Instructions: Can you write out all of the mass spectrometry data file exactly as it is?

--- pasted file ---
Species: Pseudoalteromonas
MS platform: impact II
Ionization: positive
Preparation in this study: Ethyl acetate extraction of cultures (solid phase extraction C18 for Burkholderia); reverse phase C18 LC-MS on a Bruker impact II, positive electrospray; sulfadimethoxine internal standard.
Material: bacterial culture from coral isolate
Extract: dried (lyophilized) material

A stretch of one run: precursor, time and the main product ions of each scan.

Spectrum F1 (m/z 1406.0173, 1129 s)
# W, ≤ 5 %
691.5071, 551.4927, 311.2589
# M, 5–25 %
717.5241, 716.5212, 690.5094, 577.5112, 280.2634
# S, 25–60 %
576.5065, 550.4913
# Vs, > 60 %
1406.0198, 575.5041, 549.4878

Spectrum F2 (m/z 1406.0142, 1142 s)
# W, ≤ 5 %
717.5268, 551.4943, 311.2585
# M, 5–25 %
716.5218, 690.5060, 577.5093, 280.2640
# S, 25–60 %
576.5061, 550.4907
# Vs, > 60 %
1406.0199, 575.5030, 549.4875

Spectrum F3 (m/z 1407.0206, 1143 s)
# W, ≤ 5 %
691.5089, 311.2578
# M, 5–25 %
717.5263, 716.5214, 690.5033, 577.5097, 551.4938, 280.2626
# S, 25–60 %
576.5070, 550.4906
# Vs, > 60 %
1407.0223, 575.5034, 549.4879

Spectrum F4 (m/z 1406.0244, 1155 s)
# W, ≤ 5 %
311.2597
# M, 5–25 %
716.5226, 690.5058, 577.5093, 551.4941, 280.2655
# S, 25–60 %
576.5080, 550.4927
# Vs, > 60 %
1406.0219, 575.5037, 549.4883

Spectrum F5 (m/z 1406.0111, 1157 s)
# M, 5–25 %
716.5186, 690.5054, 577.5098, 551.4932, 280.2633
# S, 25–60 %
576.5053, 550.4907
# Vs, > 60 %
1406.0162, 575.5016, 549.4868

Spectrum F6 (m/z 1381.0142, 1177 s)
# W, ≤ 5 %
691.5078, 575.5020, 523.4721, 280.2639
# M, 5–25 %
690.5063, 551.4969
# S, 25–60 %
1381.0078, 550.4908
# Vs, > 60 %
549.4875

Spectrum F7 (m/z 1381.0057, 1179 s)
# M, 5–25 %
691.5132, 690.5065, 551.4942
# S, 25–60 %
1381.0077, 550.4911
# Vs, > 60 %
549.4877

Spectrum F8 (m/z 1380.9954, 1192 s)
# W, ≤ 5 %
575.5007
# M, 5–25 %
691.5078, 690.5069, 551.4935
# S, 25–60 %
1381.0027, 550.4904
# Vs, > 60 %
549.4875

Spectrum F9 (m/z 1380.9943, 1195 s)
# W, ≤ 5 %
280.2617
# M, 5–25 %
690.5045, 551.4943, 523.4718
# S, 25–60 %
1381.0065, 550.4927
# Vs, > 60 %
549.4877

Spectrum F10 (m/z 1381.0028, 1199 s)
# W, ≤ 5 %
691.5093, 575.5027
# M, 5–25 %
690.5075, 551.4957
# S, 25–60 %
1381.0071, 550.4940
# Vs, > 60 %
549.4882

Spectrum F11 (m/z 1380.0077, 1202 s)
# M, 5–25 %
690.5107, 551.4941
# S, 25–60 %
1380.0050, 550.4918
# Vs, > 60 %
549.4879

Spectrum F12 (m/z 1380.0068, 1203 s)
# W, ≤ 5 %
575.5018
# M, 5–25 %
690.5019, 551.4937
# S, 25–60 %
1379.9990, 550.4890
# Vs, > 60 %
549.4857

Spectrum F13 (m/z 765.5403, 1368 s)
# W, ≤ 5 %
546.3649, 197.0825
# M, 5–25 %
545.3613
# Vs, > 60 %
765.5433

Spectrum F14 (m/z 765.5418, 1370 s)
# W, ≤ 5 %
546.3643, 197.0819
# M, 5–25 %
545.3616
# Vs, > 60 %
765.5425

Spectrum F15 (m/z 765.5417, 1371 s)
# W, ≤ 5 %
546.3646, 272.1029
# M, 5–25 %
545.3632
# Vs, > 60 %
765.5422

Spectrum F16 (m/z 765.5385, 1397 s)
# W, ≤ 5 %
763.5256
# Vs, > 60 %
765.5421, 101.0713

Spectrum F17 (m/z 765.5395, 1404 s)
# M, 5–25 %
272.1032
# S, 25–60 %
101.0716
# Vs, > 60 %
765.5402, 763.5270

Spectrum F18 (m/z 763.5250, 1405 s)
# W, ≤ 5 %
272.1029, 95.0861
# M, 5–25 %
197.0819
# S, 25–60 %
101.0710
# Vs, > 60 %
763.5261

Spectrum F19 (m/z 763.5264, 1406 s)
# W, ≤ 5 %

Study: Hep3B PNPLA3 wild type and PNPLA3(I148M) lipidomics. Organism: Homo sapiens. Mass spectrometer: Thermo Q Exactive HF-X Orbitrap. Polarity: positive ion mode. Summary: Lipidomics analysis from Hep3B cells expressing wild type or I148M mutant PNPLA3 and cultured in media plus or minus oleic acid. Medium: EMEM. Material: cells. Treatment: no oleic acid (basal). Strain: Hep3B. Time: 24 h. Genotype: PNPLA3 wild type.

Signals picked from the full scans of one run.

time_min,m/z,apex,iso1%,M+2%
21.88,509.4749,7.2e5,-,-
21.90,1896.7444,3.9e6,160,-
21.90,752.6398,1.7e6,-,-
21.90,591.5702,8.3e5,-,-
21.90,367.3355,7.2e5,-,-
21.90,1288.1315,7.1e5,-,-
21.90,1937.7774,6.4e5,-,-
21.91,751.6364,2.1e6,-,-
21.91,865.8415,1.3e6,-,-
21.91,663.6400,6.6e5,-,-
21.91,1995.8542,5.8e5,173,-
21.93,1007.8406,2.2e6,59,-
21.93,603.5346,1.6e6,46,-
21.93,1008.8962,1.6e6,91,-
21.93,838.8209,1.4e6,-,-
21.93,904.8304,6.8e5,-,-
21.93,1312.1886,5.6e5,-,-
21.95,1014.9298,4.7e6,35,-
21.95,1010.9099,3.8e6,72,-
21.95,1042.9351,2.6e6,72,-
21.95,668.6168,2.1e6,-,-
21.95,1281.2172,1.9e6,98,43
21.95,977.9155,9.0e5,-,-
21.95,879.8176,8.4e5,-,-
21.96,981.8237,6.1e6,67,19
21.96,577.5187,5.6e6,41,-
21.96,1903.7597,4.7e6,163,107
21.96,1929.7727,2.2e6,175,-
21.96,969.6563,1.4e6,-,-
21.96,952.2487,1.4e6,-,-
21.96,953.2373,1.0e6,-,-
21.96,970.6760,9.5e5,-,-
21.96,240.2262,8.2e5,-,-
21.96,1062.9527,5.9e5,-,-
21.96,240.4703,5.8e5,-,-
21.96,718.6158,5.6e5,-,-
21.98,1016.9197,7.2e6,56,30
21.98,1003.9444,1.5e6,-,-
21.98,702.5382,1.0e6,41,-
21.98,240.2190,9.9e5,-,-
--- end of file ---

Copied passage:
Species: Pseudoalteromonas
MS platform: impact II
Ionization: positive
Preparation in this study: Ethyl acetate extraction of cultures (solid phase extraction C18 for Burkholderia); reverse phase C18 LC-MS on a Bruker impact II, positive electrospray; sulfadimethoxine internal standard.
Material: bacterial culture from coral isolate
Extract: dried (lyophilized) material

A stretch of one run: precursor, time and the main product ions of each scan.

Spectrum F1 (m/z 1406.0173, 1129 s)
# W, ≤ 5 %
691.5071, 551.4927, 311.2589
# M, 5–25 %
717.5241, 716.5212, 690.5094, 577.5112, 280.2634
# S, 25–60 %
576.5065, 550.4913
# Vs, > 60 %
1406.0198, 575.5041, 549.4878

Spectrum F2 (m/z 1406.0142, 1142 s)
# W, ≤ 5 %
717.5268, 551.4943, 311.2585
# M, 5–25 %
716.5218, 690.5060, 577.5093, 280.2640
# S, 25–60 %
576.5061, 550.4907
# Vs, > 60 %
1406.0199, 575.5030, 549.4875

Spectrum F3 (m/z 1407.0206, 1143 s)
# W, ≤ 5 %
691.5089, 311.2578
# M, 5–25 %
717.5263, 716.5214, 690.5033, 577.5097, 551.4938, 280.2626
# S, 25–60 %
576.5070, 550.4906
# Vs, > 60 %
1407.0223, 575.5034, 549.4879

Spectrum F4 (m/z 1406.0244, 1155 s)
# W, ≤ 5 %
311.2597
# M, 5–25 %
716.5226, 690.5058, 577.5093, 551.4941, 280.2655
# S, 25–60 %
576.5080, 550.4927
# Vs, > 60 %
1406.0219, 575.5037, 549.4883

Spectrum F5 (m/z 1406.0111, 1157 s)
# M, 5–25 %
716.5186, 690.5054, 577.5098, 551.4932, 280.2633
# S, 25–60 %
576.5053, 550.4907
# Vs, > 60 %
1406.0162, 575.5016, 549.4868

Spectrum F6 (m/z 1381.0142, 1177 s)
# W, ≤ 5 %
691.5078, 575.5020, 523.4721, 280.2639
# M, 5–25 %
690.5063, 551.4969
# S, 25–60 %
1381.0078, 550.4908
# Vs, > 60 %
549.4875

Spectrum F7 (m/z 1381.0057, 1179 s)
# M, 5–25 %
691.5132, 690.5065, 551.4942
# S, 25–60 %
1381.0077, 550.4911
# Vs, > 60 %
549.4877

Spectrum F8 (m/z 1380.9954, 1192 s)
# W, ≤ 5 %
575.5007
# M, 5–25 %
691.5078, 690.5069, 551.4935
# S, 25–60 %
1381.0027, 550.4904
# Vs, > 60 %
549.4875

Spectrum F9 (m/z 1380.9943, 1195 s)
# W, ≤ 5 %
280.2617
# M, 5–25 %
690.5045, 551.4943, 523.4718
# S, 25–60 %
1381.0065, 550.4927
# Vs, > 60 %
549.4877

Spectrum F10 (m/z 1381.0028, 1199 s)
# W, ≤ 5 %
691.5093, 575.5027
# M, 5–25 %
690.5075, 551.4957
# S, 25–60 %
1381.0071, 550.4940
# Vs, > 60 %
549.4882

Spectrum F11 (m/z 1380.0077, 1202 s)
# M, 5–25 %
690.5107, 551.4941
# S, 25–60 %
1380.0050, 550.4918
# Vs, > 60 %
549.4879

Spectrum F12 (m/z 1380.0068, 1203 s)
# W, ≤ 5 %
575.5018
# M, 5–25 %
690.5019, 551.4937
# S, 25–60 %
1379.9990, 550.4890
# Vs, > 60 %
549.4857

Spectrum F13 (m/z 765.5403, 1368 s)
# W, ≤ 5 %
546.3649, 197.0825
# M, 5–25 %
545.3613
# Vs, > 60 %
765.5433

Spectrum F14 (m/z 765.5418, 1370 s)
# W, ≤ 5 %
546.3643, 197.0819
# M, 5–25 %
545.3616
# Vs, > 60 %
765.5425

Spectrum F15 (m/z 765.5417, 1371 s)
# W, ≤ 5 %
546.3646, 272.1029
# M, 5–25 %
545.3632
# Vs, > 60 %
765.5422

Spectrum F16 (m/z 765.5385, 1397 s)
# W, ≤ 5 %
763.5256
# Vs, > 60 %
765.5421, 101.0713

Spectrum F17 (m/z 765.5395, 1404 s)
# M, 5–25 %
272.1032
# S, 25–60 %
101.0716
# Vs, > 60 %
765.5402, 763.5270

Spectrum F18 (m/z 763.5250, 1405 s)
# W, ≤ 5 %
272.1029, 95.0861
# M, 5–25 %
197.0819
# S, 25–60 %
101.0710
# Vs, > 60 %
763.5261

Spectrum F19 (m/z 763.5264, 1406 s)
# W, ≤ 5 %

Study: Hep3B PNPLA3 wild type and PNPLA3(I148M) lipidomics. Organism: Homo sapiens. Mass spectrometer: Thermo Q Exactive HF-X Orbitrap. Polarity: positive ion mode. Summary: Lipidomics analysis from Hep3B cells expressing wild type or I148M mutant PNPLA3 and cultured in media plus or minus oleic acid. Medium: EMEM. Material: cells. Treatment: no oleic acid (basal). Strain: Hep3B. Time: 24 h. Genotype: PNPLA3 wild type.

Signals picked from the full scans of one run.

time_min,m/z,apex,iso1%,M+2%
21.88,509.4749,7.2e5,-,-
21.90,1896.7444,3.9e6,160,-
21.90,752.6398,1.7e6,-,-
21.90,591.5702,8.3e5,-,-
21.90,367.3355,7.2e5,-,-
21.90,1288.1315,7.1e5,-,-
21.90,1937.7774,6.4e5,-,-
21.91,751.6364,2.1e6,-,-
21.91,865.8415,1.3e6,-,-
21.91,663.6400,6.6e5,-,-
21.91,1995.8542,5.8e5,173,-
21.93,1007.8406,2.2e6,59,-
21.93,603.5346,1.6e6,46,-
21.93,1008.8962,1.6e6,91,-
21.93,838.8209,1.4e6,-,-
21.93,904.8304,6.8e5,-,-
21.93,1312.1886,5.6e5,-,-
21.95,1014.9298,4.7e6,35,-
21.95,1010.9099,3.8e6,72,-
21.95,1042.9351,2.6e6,72,-
21.95,668.6168,2.1e6,-,-
21.95,1281.2172,1.9e6,98,43
21.95,977.9155,9.0e5,-,-
21.95,879.8176,8.4e5,-,-
21.96,981.8237,6.1e6,67,19
21.96,577.5187,5.6e6,41,-
21.96,1903.7597,4.7e6,163,107
21.96,1929.7727,2.2e6,175,-
21.96,969.6563,1.4e6,-,-
21.96,952.2487,1.4e6,-,-
21.96,953.2373,1.0e6,-,-
21.96,970.6760,9.5e5,-,-
21.96,240.2262,8.2e5,-,-
21.96,1062.9527,5.9e5,-,-
21.96,240.4703,5.8e5,-,-
21.96,718.6158,5.6e5,-,-
21.98,1016.9197,7.2e6,56,30
21.98,1003.9444,1.5e6,-,-
21.98,702.5382,1.0e6,41,-
21.98,240.2190,9.9e5,-,-